Gamestyle Archive intro: the archive will be full of games that arrived and suddenly fell through the cracks. I don’t even remember anything about this title and it didn’t go down well with Alex Carroll. The only other interesting aspect is that the original review contained a link to Games Importer to purchase the game. This was a retailer that Gamestyle had an agreement with back in 2003.
Writer: Alex Carroll
Published: November 2003
Maximum Chase is the first game born from Microsoft’s new Game Studios idea – a way of getting fresh Japanese games to the Xbox. When I heard the game would be a free-roaming arcade racer combined with elements of 1st person shooters I got quite excited, and the smiling, child-like Genki logo got me thinking just how good they could have made an Xbox version of Tokyo Racer, my all time favourite racing series.
Unfortunately, Maximum Chase owes more to the likes of Wreckless than anything else, such is the gameplay on offer – the driving sections simply have you racing from one end of the map to the other whilst avoiding the mounting pressure from the highly aggressive blokes in various blacked-out cars and vans, and the shooter sections are sadly completely dull and not at all fun to play. Divided in two, then, Maximum Chase offers around 10 levels of each type of game, back to back, based loosely around Los Angeles. The story is sub-Hollywood b-movie standard, yet takes itself far too seriously to get away with the awful acting (the FMVs between levels use real humans) but isn’t really too important for progression, in fact the levels are so similar in what they ask of you that watching the cut-scenes isn’t necessary at all.
The main issue here is that the game is just far too easy – not only will you have no problems completing each level on the first attempt (with the exception of the last couple of levels) but the majority of your attempts will also earn you “A” rankings, totally removing any replayability in one fell swoop. Some levels are also criminally short and basic, which in total will probably give you 3 or 4 hours of gameplay before you’ve seen the very end of the game. Whilst each area is vastly different (you’ll drive through cities, industrial estates and even theme parks) the graphics don’t really hold up, especially against the FMVs the developers chose to interspurse the story with – the different in quality is jarring. Textures are basic, the lighting is cheap and cheerful, there’s serious aliasing problems and the frame rate, given the low amount of polygons being shifted, is shocking. This is especially evident in the replays (often a saviour of games like this) where the action slows to less than 10 frames a second – not good. It’s true that the driving sections are quite fun for the most part (although it’s often less than obvious where you’re supposed to go, which can lead you to driving around in circles) but the shooting levels are terrible. On rails and exactly the same each time, you’re forced to move the sluggish target around with the left stick, fire with the A button and reload with B.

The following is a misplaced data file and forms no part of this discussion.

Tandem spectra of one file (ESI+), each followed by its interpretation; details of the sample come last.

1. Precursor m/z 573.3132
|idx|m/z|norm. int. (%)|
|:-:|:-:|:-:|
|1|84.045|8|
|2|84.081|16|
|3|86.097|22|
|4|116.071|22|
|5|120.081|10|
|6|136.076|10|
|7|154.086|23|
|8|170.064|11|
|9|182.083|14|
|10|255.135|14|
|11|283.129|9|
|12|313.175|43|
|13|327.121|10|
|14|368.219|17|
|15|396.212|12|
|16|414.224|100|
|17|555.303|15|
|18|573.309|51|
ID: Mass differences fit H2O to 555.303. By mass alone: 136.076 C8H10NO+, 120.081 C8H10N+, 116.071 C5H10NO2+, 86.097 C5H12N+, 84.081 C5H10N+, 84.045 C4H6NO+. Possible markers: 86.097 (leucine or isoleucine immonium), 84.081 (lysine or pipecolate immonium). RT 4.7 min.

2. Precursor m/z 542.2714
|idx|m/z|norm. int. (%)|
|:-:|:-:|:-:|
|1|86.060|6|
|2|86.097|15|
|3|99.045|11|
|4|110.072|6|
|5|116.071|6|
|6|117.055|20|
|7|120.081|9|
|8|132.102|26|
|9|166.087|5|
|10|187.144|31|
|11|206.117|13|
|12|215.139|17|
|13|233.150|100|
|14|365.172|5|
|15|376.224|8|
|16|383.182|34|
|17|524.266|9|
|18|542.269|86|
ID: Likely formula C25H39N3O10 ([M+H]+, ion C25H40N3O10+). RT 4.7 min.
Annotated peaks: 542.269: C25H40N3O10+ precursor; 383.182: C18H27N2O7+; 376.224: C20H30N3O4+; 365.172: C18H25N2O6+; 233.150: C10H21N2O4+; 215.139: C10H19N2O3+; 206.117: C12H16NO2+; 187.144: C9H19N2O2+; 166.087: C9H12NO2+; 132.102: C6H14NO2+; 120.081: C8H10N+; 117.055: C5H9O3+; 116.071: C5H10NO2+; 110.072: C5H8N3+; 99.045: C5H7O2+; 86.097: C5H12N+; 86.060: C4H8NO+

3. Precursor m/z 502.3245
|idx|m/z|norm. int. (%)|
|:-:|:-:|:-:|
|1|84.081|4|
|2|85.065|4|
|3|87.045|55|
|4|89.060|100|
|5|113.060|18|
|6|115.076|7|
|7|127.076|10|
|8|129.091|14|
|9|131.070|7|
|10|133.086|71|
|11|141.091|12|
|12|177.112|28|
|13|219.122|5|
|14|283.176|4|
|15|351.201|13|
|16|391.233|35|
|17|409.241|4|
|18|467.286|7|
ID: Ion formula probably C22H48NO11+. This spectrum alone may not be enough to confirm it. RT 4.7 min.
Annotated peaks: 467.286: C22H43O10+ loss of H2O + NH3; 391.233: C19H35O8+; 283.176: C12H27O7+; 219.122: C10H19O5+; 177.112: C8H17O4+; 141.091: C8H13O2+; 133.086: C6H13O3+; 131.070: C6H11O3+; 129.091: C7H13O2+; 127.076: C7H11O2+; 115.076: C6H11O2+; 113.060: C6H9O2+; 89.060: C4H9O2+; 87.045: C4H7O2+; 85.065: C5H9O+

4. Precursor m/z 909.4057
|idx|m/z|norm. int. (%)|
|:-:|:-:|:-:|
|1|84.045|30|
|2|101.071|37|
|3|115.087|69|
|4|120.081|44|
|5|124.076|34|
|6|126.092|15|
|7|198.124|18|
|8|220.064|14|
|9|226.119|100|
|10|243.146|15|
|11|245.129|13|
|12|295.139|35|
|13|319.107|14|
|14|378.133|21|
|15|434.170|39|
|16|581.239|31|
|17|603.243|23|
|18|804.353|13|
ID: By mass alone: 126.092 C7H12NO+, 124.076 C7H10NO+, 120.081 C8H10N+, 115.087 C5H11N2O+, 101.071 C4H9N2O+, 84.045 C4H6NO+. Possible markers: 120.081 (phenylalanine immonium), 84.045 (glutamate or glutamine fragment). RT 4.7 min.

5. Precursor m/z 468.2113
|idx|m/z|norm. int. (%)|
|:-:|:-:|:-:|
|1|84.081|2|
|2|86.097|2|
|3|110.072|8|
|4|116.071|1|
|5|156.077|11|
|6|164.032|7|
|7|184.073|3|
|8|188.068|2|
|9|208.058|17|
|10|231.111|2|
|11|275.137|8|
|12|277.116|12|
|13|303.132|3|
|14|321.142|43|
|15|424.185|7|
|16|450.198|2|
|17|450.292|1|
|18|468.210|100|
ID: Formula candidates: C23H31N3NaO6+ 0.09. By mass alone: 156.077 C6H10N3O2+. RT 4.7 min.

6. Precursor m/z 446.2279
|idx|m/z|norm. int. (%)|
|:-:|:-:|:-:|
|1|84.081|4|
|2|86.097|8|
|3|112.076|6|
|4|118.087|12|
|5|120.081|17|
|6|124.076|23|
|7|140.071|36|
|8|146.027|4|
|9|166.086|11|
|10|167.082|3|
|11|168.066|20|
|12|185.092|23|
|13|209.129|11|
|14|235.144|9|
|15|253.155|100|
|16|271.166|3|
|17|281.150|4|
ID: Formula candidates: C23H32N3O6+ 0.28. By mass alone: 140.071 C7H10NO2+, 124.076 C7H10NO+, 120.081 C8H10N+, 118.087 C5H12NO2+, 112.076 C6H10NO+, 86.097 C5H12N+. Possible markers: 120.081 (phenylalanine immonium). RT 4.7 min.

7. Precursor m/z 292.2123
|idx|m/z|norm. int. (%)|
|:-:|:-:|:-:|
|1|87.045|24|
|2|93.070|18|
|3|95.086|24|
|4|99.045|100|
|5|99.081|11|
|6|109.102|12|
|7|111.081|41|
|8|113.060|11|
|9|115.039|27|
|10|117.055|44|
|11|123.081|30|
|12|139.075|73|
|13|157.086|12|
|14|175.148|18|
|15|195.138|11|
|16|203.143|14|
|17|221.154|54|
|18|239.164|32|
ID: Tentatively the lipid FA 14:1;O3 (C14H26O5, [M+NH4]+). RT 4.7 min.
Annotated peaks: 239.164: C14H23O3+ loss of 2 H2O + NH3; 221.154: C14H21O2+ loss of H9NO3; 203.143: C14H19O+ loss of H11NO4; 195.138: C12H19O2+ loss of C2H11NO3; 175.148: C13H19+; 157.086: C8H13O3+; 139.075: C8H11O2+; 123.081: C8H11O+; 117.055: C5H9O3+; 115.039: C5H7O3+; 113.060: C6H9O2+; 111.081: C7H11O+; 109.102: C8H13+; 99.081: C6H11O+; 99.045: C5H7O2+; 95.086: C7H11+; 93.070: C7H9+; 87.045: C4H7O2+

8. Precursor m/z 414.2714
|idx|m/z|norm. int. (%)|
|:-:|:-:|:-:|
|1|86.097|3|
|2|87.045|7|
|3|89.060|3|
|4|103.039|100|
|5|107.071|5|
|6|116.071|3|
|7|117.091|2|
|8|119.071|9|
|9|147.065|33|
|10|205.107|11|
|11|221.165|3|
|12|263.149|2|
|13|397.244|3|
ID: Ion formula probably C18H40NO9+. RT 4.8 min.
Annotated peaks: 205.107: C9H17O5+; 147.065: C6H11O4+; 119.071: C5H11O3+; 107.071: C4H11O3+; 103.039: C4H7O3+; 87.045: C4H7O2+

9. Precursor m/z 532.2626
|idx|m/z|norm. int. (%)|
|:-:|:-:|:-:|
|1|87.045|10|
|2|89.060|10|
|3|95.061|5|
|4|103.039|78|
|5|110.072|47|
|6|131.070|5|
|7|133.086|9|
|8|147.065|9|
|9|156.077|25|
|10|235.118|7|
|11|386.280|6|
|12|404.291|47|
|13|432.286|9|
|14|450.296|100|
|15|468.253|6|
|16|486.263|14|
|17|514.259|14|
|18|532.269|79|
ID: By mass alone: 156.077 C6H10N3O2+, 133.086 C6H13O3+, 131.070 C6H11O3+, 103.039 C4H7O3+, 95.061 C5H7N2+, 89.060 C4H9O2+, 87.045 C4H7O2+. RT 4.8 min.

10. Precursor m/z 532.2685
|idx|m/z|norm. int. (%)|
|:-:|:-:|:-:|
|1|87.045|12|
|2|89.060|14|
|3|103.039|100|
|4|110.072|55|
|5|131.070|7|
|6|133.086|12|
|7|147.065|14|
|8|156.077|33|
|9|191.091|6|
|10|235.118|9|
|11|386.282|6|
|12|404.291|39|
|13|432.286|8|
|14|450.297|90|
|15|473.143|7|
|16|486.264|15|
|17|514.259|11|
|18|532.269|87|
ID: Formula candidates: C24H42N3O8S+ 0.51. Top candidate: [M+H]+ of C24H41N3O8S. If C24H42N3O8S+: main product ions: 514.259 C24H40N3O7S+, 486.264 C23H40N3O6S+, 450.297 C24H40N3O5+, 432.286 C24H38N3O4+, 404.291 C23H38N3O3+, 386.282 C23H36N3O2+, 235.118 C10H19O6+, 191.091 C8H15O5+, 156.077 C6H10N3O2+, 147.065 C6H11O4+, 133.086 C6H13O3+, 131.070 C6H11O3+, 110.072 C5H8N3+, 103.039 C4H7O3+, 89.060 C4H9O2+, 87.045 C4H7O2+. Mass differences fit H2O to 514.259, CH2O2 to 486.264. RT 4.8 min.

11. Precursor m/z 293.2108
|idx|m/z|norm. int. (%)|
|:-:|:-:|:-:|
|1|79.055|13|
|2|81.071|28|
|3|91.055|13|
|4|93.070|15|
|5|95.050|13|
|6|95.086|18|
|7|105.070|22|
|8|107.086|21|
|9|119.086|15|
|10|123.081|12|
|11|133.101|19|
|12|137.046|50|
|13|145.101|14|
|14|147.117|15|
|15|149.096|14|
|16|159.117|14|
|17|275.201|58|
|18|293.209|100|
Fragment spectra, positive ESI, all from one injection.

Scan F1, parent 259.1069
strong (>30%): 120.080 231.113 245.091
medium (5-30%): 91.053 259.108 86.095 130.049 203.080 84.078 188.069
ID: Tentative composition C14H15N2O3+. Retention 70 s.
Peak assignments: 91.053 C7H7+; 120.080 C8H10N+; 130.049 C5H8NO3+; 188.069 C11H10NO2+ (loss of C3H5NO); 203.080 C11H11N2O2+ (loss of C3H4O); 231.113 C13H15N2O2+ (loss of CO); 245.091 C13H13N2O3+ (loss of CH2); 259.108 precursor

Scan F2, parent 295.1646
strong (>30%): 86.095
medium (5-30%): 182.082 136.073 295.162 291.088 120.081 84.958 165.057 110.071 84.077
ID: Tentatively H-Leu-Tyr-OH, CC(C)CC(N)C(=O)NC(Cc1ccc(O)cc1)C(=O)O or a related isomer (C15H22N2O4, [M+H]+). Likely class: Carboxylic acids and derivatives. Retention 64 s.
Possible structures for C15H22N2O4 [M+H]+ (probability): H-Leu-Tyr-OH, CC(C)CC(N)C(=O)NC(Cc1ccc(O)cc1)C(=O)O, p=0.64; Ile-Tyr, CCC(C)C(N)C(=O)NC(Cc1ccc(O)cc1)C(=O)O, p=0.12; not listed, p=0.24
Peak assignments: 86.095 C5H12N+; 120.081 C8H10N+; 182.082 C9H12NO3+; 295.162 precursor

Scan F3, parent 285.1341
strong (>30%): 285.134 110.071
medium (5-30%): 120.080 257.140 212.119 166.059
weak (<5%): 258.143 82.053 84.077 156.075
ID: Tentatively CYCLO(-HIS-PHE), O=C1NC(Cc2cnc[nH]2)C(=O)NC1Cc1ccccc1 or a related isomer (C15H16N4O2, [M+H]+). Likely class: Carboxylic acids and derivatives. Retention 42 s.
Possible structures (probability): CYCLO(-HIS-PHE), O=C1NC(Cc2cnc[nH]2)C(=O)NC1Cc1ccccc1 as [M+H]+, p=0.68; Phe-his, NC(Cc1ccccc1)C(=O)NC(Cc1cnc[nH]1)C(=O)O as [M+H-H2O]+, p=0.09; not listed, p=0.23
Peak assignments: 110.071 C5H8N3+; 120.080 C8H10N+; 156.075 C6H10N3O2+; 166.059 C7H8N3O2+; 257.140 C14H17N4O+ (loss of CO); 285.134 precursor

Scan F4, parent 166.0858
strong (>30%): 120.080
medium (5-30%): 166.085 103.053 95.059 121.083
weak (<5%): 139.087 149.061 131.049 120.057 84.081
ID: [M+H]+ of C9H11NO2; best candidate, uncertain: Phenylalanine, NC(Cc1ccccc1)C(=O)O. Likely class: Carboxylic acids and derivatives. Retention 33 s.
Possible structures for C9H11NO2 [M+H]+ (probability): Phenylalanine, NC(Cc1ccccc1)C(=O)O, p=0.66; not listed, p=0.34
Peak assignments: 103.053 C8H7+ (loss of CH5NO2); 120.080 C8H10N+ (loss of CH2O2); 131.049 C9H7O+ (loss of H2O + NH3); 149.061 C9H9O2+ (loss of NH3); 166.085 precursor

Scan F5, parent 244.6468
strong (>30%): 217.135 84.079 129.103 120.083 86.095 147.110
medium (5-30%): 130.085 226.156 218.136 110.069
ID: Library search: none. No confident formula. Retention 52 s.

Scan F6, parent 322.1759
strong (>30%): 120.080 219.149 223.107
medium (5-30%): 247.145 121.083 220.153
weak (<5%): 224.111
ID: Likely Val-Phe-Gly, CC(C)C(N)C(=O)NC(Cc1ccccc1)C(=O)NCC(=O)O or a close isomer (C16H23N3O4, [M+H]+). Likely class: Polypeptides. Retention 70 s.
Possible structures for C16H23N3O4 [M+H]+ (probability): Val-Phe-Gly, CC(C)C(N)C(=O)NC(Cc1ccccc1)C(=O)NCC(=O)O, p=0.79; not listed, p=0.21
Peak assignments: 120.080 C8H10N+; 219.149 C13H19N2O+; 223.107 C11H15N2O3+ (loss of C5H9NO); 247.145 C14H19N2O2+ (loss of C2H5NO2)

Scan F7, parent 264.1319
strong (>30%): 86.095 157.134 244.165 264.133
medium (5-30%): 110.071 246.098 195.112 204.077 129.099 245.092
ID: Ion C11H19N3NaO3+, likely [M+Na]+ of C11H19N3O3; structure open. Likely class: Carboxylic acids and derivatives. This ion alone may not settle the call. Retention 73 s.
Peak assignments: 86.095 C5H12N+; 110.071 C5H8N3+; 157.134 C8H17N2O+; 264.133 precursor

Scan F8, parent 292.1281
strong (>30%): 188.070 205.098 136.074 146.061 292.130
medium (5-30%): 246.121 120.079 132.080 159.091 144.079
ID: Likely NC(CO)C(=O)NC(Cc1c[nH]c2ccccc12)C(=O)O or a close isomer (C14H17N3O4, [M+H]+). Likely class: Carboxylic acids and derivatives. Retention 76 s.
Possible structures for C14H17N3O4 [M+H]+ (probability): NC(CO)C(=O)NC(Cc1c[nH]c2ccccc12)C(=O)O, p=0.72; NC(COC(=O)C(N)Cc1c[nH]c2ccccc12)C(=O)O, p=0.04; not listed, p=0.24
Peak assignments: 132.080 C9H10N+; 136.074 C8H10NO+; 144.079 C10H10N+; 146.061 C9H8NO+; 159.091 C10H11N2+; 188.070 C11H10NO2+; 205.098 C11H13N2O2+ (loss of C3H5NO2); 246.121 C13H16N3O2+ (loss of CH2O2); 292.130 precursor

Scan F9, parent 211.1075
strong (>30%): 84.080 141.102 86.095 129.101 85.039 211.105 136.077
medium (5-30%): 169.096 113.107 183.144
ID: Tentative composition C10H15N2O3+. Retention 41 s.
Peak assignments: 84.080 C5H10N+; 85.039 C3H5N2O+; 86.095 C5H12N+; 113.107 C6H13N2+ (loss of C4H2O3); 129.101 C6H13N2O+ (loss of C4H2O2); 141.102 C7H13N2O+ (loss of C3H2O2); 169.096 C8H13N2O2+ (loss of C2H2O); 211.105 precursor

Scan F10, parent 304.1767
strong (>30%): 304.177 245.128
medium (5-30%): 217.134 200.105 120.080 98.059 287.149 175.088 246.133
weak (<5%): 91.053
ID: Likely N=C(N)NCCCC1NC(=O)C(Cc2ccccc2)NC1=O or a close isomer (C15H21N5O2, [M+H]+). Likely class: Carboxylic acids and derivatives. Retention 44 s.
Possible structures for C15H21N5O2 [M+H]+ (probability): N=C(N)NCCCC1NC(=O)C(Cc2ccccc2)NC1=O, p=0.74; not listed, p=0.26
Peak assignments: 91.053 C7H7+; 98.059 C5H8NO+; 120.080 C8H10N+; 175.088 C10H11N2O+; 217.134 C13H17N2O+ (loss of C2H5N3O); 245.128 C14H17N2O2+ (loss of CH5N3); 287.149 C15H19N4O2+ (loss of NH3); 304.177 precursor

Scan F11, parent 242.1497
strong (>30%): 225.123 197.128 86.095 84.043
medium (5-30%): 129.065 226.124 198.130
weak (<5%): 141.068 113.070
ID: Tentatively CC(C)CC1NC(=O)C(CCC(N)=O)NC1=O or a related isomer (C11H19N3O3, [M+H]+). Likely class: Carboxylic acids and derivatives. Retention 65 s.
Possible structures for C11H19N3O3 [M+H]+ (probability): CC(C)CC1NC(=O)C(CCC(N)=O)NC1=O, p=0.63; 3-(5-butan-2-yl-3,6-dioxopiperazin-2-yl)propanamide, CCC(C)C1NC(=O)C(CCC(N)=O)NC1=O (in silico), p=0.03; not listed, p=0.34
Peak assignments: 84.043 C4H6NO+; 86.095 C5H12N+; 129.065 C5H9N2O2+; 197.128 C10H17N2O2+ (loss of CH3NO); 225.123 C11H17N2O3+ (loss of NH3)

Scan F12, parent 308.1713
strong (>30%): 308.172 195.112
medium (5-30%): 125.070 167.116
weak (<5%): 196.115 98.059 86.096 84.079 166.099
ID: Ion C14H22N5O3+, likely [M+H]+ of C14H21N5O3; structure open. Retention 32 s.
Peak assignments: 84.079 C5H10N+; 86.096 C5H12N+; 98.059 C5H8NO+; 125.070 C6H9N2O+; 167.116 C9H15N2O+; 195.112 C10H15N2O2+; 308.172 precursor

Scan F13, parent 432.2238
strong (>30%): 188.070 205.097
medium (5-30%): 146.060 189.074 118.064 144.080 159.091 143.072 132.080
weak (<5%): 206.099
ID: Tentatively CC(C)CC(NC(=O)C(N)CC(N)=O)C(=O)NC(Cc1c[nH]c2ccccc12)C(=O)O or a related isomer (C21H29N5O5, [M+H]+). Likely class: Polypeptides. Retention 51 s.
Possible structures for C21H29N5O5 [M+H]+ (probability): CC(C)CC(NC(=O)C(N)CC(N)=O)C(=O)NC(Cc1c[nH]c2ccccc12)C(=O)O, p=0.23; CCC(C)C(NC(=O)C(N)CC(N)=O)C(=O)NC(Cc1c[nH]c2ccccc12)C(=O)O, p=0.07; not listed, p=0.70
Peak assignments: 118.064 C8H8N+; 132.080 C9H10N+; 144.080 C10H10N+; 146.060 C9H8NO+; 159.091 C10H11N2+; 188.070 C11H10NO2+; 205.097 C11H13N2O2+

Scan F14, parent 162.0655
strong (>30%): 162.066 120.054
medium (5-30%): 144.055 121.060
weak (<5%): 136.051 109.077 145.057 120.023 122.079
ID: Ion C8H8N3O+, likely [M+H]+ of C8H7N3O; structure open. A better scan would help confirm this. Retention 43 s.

The controls here are unresponsive at best, and there’s some nasty slowdown too. Thankfully most players will get through these levels first time and not have to sit through them again. So, no, Maximum Chase is not one to buy, especially at inflated import prices (it’s only available in Japan at the moment) despite English subtitles and menus. Half of the game is playable, but only about an eighth of the thing is enjoyable. Unless there’s some serious work done to any other conversions, we suggest you stay clear.
Gamestyle Score: 4/10